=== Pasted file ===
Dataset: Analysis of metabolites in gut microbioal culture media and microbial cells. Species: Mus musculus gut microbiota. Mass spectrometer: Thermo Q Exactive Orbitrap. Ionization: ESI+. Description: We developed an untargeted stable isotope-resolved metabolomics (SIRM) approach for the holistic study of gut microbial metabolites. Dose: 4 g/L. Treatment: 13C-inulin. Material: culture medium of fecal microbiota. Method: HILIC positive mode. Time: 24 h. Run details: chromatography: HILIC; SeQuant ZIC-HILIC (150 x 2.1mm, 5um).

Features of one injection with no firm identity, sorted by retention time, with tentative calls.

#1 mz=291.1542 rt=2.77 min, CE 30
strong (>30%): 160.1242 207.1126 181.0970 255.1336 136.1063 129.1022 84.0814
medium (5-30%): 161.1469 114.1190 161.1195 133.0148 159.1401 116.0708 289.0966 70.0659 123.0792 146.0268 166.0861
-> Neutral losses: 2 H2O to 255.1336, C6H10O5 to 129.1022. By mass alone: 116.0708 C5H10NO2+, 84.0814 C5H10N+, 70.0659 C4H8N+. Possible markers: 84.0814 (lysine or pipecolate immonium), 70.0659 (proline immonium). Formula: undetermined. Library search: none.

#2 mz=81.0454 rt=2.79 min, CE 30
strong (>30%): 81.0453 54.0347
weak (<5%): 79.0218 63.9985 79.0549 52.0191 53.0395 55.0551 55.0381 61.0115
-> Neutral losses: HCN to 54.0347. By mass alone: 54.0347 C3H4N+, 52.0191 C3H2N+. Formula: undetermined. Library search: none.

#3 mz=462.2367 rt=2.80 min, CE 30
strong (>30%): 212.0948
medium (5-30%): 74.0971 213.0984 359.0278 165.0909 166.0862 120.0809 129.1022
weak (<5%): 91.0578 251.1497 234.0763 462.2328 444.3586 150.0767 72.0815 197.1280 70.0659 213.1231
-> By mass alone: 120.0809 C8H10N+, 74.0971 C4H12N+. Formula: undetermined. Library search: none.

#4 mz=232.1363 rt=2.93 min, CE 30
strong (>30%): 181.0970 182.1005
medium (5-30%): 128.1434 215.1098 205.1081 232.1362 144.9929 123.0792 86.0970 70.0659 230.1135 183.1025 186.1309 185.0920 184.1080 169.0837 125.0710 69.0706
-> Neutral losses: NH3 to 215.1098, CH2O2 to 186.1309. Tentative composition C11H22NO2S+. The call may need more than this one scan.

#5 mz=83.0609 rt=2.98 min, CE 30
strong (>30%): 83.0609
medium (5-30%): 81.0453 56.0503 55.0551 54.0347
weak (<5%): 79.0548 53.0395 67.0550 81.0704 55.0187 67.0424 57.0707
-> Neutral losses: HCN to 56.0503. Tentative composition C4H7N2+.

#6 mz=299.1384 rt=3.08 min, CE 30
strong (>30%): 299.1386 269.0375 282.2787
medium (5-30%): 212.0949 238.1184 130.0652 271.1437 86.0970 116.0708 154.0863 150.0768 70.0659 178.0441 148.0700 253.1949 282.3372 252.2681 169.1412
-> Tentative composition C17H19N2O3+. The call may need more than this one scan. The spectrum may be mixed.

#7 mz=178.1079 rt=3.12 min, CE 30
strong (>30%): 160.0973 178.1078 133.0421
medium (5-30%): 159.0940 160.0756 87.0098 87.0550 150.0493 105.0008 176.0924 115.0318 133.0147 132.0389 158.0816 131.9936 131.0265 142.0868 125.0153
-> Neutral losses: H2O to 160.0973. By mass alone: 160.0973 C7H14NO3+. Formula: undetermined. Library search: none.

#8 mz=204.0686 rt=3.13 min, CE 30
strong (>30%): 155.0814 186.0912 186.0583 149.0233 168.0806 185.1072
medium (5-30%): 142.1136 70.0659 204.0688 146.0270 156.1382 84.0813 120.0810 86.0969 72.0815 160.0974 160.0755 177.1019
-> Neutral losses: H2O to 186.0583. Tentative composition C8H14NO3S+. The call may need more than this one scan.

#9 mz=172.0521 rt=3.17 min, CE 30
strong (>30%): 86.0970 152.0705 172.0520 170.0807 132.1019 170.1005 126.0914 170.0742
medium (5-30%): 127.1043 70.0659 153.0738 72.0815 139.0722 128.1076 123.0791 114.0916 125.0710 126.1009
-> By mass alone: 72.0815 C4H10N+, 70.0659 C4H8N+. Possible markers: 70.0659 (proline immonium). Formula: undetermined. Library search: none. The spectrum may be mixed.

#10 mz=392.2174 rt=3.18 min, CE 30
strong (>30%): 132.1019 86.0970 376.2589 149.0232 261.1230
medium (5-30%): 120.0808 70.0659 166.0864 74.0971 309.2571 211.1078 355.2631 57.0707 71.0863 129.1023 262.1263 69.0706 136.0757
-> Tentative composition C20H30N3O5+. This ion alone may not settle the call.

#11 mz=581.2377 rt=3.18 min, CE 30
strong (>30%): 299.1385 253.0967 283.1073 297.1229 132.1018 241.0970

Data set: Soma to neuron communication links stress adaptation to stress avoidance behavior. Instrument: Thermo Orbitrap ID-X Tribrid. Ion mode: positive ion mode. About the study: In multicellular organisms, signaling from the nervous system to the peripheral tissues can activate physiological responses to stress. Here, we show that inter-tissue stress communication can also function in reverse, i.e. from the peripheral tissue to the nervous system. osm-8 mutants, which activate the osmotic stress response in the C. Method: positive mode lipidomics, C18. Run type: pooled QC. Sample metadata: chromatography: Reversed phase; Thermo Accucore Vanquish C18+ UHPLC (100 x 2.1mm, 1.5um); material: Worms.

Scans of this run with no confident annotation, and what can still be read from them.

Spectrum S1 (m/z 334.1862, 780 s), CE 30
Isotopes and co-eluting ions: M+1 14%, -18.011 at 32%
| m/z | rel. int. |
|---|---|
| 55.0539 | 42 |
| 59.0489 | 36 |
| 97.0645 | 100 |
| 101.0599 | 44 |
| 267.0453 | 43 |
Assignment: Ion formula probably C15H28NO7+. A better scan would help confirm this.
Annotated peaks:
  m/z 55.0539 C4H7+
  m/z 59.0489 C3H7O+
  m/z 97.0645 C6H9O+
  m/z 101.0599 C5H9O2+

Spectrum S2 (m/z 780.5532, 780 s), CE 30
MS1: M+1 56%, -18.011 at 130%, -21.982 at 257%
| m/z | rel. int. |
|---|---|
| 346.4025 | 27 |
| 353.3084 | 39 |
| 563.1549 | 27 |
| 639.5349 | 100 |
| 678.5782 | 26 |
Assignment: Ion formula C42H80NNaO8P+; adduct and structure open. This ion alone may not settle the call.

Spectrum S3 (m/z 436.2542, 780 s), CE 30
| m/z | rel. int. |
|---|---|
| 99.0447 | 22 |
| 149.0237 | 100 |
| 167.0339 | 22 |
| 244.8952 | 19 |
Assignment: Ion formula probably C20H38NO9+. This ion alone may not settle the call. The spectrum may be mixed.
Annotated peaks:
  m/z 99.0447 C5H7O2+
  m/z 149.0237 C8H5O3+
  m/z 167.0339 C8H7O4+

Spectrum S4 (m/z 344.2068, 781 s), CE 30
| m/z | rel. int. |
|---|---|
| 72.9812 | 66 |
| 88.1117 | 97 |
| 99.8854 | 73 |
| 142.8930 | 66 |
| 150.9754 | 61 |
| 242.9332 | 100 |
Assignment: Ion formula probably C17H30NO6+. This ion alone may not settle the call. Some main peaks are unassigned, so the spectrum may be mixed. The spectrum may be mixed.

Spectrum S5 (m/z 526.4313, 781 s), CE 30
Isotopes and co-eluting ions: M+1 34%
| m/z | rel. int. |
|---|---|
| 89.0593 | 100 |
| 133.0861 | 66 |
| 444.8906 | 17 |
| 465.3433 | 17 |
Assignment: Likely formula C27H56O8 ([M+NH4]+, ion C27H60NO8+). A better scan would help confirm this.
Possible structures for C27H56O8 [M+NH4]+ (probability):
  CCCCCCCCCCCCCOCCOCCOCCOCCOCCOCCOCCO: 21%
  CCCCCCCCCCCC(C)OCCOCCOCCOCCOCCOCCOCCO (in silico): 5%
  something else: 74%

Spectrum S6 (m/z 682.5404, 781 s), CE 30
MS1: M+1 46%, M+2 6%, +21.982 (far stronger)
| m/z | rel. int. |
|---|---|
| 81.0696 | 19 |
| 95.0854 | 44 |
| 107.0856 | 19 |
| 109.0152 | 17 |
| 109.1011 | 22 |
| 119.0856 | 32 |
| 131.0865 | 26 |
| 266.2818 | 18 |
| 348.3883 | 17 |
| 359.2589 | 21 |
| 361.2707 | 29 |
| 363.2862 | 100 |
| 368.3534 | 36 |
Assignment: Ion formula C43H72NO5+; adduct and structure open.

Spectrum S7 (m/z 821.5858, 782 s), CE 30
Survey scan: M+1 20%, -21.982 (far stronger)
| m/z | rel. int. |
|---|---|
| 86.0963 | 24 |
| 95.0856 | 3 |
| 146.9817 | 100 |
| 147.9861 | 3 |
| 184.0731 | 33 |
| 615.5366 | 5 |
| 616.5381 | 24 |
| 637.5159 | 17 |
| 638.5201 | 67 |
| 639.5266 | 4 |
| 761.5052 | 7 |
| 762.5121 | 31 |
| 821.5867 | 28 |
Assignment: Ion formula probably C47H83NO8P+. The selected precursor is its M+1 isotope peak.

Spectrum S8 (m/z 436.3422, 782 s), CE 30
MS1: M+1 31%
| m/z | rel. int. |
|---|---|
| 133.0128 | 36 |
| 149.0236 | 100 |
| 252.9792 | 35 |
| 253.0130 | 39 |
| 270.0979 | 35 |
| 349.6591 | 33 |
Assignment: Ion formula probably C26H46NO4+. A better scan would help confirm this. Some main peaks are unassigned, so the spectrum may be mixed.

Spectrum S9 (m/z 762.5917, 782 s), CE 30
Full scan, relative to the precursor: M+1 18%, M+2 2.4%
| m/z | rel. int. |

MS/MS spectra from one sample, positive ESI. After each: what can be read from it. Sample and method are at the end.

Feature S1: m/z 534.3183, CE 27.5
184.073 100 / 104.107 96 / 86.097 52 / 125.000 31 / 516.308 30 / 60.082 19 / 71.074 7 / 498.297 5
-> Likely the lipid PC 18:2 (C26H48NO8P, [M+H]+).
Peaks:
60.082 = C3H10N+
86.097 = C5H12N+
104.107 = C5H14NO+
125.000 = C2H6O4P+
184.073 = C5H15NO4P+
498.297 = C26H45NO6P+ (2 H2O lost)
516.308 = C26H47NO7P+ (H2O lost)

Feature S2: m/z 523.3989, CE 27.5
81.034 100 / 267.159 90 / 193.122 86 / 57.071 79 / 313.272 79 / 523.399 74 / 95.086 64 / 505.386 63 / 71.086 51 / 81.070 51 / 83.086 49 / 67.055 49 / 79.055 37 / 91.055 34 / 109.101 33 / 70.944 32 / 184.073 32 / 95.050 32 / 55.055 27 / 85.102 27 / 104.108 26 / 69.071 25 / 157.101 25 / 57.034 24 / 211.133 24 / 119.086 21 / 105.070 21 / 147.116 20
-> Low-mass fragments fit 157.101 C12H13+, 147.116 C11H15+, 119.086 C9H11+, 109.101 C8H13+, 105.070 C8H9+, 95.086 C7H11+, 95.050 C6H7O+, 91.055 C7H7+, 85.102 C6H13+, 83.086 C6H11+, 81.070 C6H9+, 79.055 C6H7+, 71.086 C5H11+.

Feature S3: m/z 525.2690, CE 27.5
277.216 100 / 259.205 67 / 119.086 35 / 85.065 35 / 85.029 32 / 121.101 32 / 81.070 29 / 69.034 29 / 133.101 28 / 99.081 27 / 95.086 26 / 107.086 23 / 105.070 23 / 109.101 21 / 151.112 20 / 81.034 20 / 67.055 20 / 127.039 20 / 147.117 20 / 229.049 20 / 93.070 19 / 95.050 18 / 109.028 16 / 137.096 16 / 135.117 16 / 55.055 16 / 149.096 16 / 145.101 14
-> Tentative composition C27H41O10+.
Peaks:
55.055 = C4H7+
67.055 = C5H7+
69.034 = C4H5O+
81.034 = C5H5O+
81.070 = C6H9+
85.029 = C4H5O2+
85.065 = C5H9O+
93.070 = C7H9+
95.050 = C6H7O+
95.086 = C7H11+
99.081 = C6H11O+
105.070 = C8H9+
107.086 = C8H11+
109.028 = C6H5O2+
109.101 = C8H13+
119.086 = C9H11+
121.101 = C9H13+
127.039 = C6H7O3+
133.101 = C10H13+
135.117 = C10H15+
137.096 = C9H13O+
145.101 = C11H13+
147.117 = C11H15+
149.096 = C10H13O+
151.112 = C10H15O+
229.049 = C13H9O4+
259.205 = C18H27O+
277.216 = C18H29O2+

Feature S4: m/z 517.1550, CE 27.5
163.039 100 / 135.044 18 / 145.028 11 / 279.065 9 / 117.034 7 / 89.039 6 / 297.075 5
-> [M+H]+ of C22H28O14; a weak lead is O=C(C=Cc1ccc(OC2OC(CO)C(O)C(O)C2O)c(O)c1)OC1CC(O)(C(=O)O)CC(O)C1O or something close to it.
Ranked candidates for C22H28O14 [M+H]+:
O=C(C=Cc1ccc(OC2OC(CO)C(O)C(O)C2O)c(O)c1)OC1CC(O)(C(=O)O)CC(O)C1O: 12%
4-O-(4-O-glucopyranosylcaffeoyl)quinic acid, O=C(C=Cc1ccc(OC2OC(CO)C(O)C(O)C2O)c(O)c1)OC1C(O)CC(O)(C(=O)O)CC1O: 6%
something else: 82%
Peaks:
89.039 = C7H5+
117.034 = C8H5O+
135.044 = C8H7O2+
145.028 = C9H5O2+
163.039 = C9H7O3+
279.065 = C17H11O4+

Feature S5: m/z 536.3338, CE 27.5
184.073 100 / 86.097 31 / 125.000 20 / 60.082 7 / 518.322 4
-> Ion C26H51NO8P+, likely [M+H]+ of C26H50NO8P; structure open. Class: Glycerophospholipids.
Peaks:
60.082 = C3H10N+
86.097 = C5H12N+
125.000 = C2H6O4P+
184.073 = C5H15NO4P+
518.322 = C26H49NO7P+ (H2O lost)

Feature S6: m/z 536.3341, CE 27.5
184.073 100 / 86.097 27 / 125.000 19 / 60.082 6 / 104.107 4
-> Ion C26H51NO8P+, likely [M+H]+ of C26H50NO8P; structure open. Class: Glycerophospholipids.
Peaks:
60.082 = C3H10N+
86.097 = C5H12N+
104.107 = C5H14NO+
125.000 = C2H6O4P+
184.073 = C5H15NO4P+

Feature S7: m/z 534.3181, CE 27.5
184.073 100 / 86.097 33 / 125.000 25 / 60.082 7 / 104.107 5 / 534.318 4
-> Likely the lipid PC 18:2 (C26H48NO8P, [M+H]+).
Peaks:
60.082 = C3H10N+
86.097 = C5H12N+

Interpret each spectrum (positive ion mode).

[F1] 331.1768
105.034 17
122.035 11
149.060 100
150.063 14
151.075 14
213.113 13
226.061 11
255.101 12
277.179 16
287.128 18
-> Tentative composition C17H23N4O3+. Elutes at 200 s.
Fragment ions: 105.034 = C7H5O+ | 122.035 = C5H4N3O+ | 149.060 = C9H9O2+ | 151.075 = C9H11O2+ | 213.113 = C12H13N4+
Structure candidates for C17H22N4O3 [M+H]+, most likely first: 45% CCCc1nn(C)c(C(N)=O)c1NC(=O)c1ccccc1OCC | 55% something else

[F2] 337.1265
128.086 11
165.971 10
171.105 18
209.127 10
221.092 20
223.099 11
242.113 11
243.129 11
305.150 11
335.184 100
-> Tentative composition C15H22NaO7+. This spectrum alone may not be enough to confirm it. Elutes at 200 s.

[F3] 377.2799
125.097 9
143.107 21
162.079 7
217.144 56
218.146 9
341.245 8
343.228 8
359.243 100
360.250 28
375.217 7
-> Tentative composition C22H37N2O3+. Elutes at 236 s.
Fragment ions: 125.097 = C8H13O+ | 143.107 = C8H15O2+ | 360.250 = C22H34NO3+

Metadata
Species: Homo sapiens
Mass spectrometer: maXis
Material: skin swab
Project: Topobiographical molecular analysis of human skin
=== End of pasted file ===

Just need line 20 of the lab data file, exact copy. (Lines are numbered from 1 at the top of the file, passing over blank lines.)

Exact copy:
#5 mz=83.0609 rt=2.98 min, CE 30